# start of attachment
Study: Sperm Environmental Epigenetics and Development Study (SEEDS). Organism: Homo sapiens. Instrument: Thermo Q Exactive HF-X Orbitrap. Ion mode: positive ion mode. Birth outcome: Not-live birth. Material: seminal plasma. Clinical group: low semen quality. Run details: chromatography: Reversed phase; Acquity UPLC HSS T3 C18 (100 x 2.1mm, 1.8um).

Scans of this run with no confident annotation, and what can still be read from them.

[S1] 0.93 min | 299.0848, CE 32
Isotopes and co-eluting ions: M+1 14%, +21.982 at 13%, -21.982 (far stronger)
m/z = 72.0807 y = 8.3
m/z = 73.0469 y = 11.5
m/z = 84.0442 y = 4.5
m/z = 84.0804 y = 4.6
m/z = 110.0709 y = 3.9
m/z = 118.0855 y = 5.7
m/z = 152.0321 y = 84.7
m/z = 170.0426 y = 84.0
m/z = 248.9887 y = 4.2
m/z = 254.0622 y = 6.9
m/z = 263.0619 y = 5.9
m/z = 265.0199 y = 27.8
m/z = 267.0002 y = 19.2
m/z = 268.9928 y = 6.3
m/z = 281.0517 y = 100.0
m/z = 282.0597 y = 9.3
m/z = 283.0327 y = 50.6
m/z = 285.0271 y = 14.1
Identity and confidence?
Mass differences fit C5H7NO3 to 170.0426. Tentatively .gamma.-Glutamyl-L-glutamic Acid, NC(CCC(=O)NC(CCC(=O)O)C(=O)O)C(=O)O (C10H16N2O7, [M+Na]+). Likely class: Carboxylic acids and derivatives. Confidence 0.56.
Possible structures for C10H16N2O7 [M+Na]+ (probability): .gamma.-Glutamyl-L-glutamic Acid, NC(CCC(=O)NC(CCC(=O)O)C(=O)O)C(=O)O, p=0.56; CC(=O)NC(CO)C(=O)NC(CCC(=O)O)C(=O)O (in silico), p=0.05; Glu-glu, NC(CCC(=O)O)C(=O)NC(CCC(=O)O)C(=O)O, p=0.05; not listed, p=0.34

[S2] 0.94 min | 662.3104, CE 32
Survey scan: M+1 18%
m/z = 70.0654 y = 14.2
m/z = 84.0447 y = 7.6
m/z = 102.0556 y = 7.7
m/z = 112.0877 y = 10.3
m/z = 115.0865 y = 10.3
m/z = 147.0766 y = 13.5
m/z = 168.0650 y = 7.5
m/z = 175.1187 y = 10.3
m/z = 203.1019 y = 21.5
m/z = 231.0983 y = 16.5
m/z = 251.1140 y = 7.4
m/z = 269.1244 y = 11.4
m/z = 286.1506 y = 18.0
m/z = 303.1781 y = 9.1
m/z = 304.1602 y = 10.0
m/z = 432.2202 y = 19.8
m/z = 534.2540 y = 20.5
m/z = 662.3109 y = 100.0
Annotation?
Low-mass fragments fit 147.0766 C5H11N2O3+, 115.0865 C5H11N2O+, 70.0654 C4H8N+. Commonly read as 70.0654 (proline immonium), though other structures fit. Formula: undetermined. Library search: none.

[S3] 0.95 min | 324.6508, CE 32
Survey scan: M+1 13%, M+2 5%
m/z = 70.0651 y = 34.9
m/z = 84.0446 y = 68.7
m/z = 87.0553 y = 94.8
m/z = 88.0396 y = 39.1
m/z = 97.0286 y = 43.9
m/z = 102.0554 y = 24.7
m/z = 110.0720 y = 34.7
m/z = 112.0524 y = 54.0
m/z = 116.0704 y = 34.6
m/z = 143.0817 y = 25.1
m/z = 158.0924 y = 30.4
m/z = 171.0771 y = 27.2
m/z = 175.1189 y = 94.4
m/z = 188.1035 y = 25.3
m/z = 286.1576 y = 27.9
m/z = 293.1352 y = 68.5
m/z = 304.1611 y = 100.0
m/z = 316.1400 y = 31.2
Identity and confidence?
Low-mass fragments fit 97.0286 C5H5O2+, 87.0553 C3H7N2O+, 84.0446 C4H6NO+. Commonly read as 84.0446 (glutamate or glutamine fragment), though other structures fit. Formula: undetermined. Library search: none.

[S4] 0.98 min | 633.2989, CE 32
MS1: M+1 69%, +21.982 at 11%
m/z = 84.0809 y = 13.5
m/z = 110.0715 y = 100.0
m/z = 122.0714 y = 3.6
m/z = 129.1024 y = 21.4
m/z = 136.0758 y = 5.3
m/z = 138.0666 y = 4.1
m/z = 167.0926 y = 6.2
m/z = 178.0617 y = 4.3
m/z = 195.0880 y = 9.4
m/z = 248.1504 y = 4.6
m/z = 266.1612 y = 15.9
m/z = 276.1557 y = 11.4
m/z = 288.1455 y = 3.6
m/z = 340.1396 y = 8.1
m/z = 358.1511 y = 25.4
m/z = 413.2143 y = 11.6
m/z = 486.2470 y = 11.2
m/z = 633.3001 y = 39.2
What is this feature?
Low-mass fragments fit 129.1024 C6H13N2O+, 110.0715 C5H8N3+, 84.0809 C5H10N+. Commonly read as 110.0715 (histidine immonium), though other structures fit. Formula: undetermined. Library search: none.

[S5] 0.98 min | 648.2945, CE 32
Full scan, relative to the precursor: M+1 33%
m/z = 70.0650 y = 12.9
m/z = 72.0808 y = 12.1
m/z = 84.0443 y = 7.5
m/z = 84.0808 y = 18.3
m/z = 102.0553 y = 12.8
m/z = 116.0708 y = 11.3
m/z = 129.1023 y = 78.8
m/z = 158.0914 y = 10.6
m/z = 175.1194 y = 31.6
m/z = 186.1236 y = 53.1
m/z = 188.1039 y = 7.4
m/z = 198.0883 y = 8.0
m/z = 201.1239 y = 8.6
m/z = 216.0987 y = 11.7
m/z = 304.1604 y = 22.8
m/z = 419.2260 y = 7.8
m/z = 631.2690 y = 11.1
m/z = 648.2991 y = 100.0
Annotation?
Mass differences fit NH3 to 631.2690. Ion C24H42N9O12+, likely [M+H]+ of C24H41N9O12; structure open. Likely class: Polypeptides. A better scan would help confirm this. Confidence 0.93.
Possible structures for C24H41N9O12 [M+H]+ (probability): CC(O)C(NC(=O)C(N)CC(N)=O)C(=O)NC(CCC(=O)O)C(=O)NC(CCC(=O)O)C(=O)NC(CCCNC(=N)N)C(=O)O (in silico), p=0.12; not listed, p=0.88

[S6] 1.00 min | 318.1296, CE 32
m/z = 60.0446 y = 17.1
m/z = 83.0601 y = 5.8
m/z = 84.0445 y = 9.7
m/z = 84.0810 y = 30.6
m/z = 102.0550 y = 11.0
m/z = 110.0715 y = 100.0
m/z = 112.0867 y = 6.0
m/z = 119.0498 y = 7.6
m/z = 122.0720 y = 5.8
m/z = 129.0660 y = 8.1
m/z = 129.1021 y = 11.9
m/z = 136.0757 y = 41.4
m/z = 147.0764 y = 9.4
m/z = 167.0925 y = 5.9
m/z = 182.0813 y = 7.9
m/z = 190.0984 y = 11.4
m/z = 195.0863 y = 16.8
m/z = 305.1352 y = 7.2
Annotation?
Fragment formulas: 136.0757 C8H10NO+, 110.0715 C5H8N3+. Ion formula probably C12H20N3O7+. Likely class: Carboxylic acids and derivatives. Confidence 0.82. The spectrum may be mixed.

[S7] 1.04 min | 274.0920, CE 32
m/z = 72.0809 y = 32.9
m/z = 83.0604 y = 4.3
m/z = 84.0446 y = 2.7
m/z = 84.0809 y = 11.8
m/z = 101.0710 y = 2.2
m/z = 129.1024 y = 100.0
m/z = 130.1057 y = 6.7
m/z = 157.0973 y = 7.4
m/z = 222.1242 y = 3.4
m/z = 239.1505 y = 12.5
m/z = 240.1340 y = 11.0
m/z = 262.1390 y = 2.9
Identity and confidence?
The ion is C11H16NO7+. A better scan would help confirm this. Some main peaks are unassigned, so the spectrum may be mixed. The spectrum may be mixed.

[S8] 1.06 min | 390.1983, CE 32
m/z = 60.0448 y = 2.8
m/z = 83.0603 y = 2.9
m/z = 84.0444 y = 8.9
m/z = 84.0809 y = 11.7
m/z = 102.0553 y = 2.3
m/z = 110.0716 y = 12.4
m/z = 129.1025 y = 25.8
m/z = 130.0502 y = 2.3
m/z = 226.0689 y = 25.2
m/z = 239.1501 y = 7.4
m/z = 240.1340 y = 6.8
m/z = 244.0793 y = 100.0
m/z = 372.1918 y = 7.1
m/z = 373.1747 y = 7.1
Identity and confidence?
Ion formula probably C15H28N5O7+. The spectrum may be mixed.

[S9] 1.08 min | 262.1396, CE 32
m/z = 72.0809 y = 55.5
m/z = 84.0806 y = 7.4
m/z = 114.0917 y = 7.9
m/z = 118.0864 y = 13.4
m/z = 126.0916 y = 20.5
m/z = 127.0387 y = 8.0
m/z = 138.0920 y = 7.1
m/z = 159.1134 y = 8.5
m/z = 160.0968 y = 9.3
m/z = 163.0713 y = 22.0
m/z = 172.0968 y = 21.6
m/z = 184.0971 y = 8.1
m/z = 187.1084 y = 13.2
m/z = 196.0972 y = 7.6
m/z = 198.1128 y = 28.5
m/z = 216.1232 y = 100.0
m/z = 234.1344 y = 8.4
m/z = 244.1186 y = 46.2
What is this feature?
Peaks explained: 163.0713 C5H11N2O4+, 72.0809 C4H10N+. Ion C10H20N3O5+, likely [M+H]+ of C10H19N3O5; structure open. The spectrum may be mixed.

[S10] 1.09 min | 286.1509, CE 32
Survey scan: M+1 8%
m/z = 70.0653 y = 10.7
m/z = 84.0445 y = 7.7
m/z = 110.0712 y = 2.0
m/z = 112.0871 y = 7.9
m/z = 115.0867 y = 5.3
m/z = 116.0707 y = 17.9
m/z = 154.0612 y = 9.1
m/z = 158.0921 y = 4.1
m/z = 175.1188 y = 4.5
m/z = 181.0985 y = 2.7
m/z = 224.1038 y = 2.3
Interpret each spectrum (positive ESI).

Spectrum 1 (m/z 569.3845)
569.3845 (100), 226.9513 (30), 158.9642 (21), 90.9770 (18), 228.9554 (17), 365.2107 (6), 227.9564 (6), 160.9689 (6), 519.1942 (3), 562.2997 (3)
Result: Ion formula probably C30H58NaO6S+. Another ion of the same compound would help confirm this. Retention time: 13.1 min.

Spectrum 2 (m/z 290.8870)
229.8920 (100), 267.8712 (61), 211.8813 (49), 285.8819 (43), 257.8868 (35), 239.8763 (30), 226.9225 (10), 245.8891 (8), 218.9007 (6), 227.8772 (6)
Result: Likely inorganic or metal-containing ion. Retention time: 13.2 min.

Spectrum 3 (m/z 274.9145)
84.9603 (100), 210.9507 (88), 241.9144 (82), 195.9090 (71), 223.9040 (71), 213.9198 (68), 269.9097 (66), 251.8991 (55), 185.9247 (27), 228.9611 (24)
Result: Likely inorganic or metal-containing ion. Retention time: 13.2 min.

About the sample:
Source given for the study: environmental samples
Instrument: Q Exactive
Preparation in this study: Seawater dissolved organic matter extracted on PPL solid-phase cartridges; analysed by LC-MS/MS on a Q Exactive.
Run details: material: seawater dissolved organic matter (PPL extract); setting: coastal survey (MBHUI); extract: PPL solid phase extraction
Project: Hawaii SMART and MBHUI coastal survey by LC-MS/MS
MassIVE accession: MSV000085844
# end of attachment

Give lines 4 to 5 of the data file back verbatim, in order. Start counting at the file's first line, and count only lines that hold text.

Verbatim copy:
Isotopes and co-eluting ions: M+1 14%, +21.982 at 13%, -21.982 (far stronger)
m/z = 72.0807 y = 8.3